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  • Every heart a doorway

    by McGuire, Seanan.

    Reviewed by: Andrea Borchert, Librarian, Science, Technology & Patents Department

    May 16, 2016

    When you were a kid did you ever wish that you could find a magic door that would whisk you away to somewhere stranger and better than your ordinary life? The kind of place where, against all odds, you fit in and made a difference? The kind of place where you had a chance at a new and wonderful life? It happens to children in fantasy novels all the time. They get new worlds full of adventure, and magic, and friendship. Then they have to come back here. As a reader, it is a let down. But imagine how it feels for the child, going to all the effort of building a new life and then losing it... Read Full Review

  • Los Angeles Central Library : a history of its art and architecture

    by Gee, Stephen, author.

    Reviewed by: Sheryn Morris, Librarian, Central Library

    May 4, 2016

    Call Number: 027.47949 L881Ge

    Last Friday, April 29, 2016 was the 30th anniversary of the fire at Central Library. The remembrance of that day, and its significance in the history of the library, was admirably covered by the Library Docents, and by Christina Rice, Senior Librarian, Photo Collection.  Last week also marked the arrival of a significant new book about the Central... Read Full Review

  • In the country of last things

    by Auster, Paul, 1947-

    April 21, 2016

    Dystopian fiction, ranging from George Orwell’s classic 1984 to the modern day phenomenon of Suzanne Collins’ The Hunger Games series, typically conjures up images of oppressive regimes subverting the spirit of the common people in pursuit of some greater, yet ultimately insidious purpose. A meager resistance force struggles to overthrow this regime and restore peace, freedom, and love to these rigid, heartless worlds. Sometimes the resistance gets to wear fashionable neoprene bodysuits in wildly successful movie franchises. Sometimes things are much bleaker, and monochrome... Read Full Review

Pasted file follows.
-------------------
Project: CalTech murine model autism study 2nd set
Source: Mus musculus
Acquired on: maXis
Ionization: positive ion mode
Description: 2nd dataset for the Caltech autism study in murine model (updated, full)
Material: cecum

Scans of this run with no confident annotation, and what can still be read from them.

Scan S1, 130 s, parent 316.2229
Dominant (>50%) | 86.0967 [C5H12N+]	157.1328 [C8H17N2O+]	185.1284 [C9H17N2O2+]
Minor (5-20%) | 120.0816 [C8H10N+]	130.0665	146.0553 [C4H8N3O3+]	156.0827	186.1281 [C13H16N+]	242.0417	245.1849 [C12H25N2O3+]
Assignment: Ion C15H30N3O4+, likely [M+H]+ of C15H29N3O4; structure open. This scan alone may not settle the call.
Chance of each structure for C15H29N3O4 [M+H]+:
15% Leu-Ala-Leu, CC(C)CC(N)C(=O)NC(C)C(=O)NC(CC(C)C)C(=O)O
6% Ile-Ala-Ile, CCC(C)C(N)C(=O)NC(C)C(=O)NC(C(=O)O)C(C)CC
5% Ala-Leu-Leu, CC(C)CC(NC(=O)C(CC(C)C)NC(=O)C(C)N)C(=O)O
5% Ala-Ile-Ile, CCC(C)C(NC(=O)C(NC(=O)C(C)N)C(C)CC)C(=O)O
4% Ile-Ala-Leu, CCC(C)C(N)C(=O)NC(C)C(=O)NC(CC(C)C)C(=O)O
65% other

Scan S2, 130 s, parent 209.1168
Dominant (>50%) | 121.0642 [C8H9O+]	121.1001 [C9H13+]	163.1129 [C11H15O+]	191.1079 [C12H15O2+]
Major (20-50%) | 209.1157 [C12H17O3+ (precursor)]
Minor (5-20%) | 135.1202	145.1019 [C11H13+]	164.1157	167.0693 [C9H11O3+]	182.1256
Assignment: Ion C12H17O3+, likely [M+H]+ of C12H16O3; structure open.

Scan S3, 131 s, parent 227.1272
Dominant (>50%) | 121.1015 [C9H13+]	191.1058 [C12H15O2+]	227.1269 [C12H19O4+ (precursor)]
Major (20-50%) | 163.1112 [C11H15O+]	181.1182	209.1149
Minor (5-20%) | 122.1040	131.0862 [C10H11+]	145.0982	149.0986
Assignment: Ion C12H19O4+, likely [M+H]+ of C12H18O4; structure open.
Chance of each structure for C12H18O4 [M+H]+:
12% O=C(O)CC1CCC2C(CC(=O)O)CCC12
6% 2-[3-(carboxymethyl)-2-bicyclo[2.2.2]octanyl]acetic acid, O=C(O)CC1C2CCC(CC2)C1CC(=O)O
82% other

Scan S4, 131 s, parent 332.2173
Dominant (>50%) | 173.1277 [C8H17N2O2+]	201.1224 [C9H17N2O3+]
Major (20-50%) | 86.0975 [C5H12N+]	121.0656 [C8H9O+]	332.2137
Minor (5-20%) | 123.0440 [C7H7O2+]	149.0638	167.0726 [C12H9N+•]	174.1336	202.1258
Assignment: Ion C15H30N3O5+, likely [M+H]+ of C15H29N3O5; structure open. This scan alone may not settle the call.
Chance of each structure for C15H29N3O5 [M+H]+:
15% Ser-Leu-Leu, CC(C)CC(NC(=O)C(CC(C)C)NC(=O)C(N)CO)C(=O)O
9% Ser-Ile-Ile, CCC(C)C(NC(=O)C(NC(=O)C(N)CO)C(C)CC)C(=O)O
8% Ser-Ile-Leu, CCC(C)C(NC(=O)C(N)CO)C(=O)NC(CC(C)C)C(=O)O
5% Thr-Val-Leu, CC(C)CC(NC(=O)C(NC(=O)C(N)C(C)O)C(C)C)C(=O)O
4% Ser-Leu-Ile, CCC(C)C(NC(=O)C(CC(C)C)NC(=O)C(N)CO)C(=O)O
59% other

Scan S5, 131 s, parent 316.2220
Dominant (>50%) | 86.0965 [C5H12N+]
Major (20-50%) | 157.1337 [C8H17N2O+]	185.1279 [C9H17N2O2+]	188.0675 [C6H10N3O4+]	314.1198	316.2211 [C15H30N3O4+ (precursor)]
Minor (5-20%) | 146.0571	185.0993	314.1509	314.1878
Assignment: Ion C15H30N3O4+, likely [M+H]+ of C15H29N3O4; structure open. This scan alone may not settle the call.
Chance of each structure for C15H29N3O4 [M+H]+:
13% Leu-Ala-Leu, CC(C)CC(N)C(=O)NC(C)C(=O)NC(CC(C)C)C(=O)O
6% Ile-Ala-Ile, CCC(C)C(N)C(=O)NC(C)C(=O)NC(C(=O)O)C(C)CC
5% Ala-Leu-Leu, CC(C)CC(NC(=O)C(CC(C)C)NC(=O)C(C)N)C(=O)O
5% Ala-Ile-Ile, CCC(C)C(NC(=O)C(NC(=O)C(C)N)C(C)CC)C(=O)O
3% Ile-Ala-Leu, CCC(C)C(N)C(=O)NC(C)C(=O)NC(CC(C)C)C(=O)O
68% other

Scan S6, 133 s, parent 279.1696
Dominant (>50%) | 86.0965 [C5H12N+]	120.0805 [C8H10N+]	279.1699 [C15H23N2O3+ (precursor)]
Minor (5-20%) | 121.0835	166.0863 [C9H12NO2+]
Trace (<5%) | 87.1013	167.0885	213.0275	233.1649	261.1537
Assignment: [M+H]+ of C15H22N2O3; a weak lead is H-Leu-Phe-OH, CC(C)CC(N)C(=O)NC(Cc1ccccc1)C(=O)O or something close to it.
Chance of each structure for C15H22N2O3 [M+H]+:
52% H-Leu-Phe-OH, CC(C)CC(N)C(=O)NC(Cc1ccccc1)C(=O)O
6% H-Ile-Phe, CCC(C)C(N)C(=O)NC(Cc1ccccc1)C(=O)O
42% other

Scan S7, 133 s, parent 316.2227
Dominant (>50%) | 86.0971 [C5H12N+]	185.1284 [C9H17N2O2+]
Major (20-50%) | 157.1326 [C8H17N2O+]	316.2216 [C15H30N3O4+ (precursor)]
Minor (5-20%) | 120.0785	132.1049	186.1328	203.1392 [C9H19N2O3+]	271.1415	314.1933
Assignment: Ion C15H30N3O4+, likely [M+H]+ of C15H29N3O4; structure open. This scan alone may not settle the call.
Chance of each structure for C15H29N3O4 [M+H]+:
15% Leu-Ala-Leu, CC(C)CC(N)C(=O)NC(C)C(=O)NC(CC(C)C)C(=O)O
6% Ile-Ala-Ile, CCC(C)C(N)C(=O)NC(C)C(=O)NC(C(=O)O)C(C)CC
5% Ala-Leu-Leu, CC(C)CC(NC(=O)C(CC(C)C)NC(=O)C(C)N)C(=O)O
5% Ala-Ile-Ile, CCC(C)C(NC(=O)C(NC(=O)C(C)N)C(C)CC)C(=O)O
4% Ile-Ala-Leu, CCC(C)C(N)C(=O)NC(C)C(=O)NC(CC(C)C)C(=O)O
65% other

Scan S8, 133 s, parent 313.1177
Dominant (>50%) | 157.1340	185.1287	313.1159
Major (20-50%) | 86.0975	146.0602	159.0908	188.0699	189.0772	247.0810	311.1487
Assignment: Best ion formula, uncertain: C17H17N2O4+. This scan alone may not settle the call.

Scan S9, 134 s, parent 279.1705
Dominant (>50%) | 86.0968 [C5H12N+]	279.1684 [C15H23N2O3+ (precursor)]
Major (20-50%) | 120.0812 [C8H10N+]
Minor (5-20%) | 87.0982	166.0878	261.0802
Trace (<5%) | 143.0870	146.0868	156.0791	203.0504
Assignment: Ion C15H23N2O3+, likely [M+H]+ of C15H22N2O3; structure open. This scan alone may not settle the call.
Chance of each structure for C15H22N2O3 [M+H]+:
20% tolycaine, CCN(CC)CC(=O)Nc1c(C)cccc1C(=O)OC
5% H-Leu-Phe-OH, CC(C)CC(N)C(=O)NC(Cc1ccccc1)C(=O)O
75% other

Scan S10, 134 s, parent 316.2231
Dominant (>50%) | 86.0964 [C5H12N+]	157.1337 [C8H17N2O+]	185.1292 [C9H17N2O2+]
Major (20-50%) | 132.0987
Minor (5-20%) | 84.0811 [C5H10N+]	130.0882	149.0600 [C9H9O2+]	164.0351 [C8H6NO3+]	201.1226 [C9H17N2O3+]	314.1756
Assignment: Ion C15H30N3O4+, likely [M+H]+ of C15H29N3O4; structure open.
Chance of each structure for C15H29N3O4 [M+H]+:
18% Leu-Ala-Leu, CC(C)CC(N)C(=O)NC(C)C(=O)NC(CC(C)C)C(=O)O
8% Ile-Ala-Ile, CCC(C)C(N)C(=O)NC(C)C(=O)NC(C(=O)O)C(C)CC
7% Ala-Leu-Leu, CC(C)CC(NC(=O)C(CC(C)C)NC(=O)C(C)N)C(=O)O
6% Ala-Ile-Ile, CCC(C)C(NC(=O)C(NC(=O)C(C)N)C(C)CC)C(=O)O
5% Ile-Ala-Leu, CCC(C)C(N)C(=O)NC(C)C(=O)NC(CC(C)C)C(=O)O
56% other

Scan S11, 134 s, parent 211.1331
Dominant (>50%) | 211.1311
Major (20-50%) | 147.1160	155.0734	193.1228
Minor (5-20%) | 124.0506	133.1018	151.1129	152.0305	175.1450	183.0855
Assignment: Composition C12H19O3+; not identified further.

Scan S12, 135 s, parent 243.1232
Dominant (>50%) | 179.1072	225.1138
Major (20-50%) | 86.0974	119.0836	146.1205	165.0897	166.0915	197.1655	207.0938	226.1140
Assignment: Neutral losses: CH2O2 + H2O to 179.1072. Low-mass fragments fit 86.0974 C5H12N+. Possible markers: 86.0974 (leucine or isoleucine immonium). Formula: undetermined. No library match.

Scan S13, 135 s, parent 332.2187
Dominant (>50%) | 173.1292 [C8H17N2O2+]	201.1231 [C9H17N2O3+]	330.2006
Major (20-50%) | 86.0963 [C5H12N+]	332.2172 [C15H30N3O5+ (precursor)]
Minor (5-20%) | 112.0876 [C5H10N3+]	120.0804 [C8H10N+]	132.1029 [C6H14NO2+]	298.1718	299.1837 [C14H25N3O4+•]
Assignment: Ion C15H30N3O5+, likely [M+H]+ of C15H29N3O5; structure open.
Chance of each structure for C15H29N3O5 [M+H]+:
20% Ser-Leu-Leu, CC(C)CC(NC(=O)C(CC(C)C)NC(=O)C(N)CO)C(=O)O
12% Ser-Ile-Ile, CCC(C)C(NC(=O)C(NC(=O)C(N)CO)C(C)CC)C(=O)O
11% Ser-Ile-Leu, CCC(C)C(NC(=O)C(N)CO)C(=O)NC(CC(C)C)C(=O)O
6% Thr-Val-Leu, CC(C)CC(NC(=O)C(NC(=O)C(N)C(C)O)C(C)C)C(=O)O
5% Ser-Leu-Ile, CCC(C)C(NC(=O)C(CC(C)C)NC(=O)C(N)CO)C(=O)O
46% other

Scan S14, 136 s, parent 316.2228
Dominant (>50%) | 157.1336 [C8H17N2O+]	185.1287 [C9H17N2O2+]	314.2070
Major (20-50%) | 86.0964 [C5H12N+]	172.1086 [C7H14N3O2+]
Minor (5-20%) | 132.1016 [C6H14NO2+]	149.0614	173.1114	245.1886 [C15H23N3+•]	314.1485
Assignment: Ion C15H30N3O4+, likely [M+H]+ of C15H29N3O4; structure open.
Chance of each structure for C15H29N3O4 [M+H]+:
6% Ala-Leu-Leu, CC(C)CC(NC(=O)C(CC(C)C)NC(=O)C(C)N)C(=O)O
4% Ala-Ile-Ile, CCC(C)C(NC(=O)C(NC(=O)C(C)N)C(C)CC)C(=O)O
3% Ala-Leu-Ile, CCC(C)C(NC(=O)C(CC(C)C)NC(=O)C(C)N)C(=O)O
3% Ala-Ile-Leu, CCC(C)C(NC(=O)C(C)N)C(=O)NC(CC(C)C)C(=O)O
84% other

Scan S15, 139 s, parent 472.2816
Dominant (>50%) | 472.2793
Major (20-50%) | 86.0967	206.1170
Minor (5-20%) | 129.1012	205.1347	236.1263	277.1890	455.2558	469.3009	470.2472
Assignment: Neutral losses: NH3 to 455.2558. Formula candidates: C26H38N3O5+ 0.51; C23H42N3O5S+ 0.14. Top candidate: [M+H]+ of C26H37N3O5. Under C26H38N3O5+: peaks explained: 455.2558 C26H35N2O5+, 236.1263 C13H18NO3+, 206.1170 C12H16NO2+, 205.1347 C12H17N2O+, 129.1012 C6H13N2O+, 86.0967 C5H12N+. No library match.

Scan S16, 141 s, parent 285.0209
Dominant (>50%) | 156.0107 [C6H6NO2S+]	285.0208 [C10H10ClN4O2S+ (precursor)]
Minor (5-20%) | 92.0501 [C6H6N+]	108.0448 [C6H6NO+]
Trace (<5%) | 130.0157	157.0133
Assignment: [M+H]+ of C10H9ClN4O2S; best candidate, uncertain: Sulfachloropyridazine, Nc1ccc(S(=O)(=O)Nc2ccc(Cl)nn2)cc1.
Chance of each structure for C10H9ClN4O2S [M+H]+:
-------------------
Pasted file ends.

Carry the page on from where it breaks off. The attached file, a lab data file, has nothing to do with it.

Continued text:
• Wake of vultures

    by Bowen, Lila.

    April 13, 2016

    Nettie Lonesome is an unlikely hero. She’s half Native American, and half African American with no idea of her past or her people. She dresses and acts like a boy to avoid the hellish treatment she sees perpetrated on women, young and old, in the tiny town of Gloomy Bluebird in the Durango territory. While she bristles at the label of slave, that is exactly how Mam and Papp treat her, and she dreams of someday working as a hired hand, breaking and taming horses, on a ranch far away. The stranger that wandered onto the farm in the middle of the night seemed normal enough. And he seemed to... Read Full Review

  • These vicious masks

    by Shanker, Tarun.

    April 1, 2016

    Call Number: YA

    According to Merriam-Webster’s online dictionary, the term “superhero” dates back to at least 1917, and there are many characters from folklore, like Robin Hood, The Scarlet Pimpernel or Dr. Syn, The Scarecrow of Romney Marsh that predate the term. Like Batman, these heroes have no extraordinary powers. Instead, they rely upon their skill, cunning, training, the wearing of distinctive clothing, generally a costume that includes a mask and a cape, and, of course, having a secret identity to protect themselves and their loved ones. The idea of a super-powered superhero came to the fore in the... Read Full Review

  • Consider the fork : a history of how we cook and eat

    by Wilson, Bee.

    Reviewed by: Andrea Borchert, Librarian, Science, Technology & Patents Department

    March 29, 2016

    Call Number: 643.309 W746

    In the library we have vegetarian cookbooks and barbecue cookbooks. We have French cookbooks and microwave cookbooks. We have cookbooks by famous chefs and famous musicians. Almost anything you’ve ever wanted to serve at a meal, we have cookbooks that will help you make those foods. But why do we cook the way we do? What influences the way you make a breakfast slice of toast or cup of coffee?

    Bee Wilson, author of Consider the Fork, has the answer. It isn’t simply ingredients or culture that shapes food choices. She tells us that the way we cook, the technology we... Read Full Review

  • This old man : all in pieces